Bond with James: Saturday Strategy: Anticipatory Guides

Saturday, January 14, 2017

Saturday Strategy: Anticipatory Guides

Here's an instructional strategy to help active your students prior knowledge. It also serves as a great pre-assessment tool to help inform your instruction over various concepts. This strategy may be adapted for all grade levels. 

Partial video transcript:
An anticipatory guide is a great way to activate prior knowledge for students. The way this works is, as you see here, this is an example, but I believe there are many different ways that you can do it. But the overall gist is that you give students this before they read a selected text that you've picked out. There are several statements. 

So, on this one, there six examples; some of them true, some of them false. They [students] just go through where it says your opinion and they check whether they agree with the statement or they disagree. 

Once they are finished, you give them a reading and they read through it, then they go back. And based on what they read, they will either tell me whether the reading agreed with their original opinion, or it disagreed with their original opinion. If it agreed, then they don't have to do anything. However, if the reading disagreed with their opinion, then they need to come to this little section right here, this little column, and they need to provide evidence in their own words to explain why the reading disagreed with them.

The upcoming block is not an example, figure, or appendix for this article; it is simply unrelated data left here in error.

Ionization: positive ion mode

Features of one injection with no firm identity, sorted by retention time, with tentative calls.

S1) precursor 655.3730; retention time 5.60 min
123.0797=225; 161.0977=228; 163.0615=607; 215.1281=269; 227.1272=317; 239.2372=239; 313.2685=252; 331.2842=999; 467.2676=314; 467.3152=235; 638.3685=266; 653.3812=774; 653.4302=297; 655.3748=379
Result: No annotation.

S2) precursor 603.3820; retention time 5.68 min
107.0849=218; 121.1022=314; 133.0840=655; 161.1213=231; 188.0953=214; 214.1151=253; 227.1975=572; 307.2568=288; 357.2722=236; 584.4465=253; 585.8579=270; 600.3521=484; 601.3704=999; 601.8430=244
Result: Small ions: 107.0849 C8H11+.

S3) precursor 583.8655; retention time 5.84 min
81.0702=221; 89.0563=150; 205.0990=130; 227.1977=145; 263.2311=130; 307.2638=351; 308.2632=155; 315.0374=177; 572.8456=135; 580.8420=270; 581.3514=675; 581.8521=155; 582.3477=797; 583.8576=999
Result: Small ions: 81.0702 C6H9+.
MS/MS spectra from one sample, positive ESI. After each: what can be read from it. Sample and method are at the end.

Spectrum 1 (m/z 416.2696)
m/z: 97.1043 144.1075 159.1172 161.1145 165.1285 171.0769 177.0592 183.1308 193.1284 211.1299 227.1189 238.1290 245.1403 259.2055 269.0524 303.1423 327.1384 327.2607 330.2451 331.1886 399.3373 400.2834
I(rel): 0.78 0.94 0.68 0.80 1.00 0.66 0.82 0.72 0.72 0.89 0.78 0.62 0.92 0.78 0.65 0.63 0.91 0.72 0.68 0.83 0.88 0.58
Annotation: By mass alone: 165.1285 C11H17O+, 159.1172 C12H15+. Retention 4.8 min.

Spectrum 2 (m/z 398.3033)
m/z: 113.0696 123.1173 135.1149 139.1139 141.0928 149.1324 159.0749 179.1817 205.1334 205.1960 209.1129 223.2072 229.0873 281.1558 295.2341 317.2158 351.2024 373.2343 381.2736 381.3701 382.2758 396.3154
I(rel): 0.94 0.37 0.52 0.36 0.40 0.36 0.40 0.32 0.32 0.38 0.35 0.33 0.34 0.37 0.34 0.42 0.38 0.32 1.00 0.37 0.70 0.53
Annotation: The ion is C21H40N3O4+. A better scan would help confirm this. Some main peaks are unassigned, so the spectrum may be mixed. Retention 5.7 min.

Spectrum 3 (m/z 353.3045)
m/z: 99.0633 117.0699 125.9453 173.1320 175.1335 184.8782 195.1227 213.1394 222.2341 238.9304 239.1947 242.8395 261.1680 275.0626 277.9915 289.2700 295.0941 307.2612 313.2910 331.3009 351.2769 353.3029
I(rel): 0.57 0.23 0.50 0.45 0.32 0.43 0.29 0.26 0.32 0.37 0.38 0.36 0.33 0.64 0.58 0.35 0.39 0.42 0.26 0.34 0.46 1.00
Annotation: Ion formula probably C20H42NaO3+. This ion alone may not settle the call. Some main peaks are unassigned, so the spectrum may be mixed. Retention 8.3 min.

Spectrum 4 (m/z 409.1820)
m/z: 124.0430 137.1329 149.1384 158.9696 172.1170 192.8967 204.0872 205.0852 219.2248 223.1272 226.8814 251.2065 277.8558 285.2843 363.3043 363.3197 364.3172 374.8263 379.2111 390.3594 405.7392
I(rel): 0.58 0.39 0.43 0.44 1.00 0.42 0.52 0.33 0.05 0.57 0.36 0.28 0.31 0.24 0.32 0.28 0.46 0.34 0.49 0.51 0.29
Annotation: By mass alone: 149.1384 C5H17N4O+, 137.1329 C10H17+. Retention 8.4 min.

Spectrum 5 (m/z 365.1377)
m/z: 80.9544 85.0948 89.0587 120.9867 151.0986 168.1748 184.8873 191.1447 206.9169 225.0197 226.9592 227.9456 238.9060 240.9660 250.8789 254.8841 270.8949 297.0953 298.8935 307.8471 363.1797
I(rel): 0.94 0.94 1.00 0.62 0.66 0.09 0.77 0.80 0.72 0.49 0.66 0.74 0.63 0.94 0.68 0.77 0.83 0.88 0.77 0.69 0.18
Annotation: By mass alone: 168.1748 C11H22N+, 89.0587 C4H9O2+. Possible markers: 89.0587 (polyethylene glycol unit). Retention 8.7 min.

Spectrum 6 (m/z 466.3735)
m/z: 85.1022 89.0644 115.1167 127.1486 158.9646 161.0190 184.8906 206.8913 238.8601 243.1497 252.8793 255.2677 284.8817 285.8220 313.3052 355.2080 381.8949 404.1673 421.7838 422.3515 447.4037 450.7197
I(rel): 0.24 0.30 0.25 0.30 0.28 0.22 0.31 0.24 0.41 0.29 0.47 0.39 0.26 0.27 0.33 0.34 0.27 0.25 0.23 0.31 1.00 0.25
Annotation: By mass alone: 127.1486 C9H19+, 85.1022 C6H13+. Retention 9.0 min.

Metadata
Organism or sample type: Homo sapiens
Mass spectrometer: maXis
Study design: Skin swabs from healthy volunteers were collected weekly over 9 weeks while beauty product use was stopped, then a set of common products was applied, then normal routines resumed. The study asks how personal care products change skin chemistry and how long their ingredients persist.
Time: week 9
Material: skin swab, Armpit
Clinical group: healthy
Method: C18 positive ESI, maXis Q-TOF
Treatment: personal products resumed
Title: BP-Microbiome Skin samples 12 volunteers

Now, in the past, when I've done this before, they [students] would try to get out of this part by going back and trying to erase it. So what I have them do now, is I have them use either a pen, or marker, or colored pencil, and they have to color in, or shade it in. If, for example, they decide before they read something that they want to change, then they need to call me over and I will initial off so that way they can't go back and try to erase it. Initially that's what they would try to do when I first started doing it anticipatory guides - is that they wanted to get out of the work trying to find the evidence and they would try to go back and erase this. 

It's just a quick way for you to pre-assess your students to see what they know about a topic and then you can use that information to drive your instruction. So, that is an anticipatory guide. I hope you like it. If there's anything about this video that you liked, or resonated with you, make sure to LIKE, comment, or share the video. And if you haven't already subscribed, make sure to do that so that way you can "Bond with James". As always thanks for watching!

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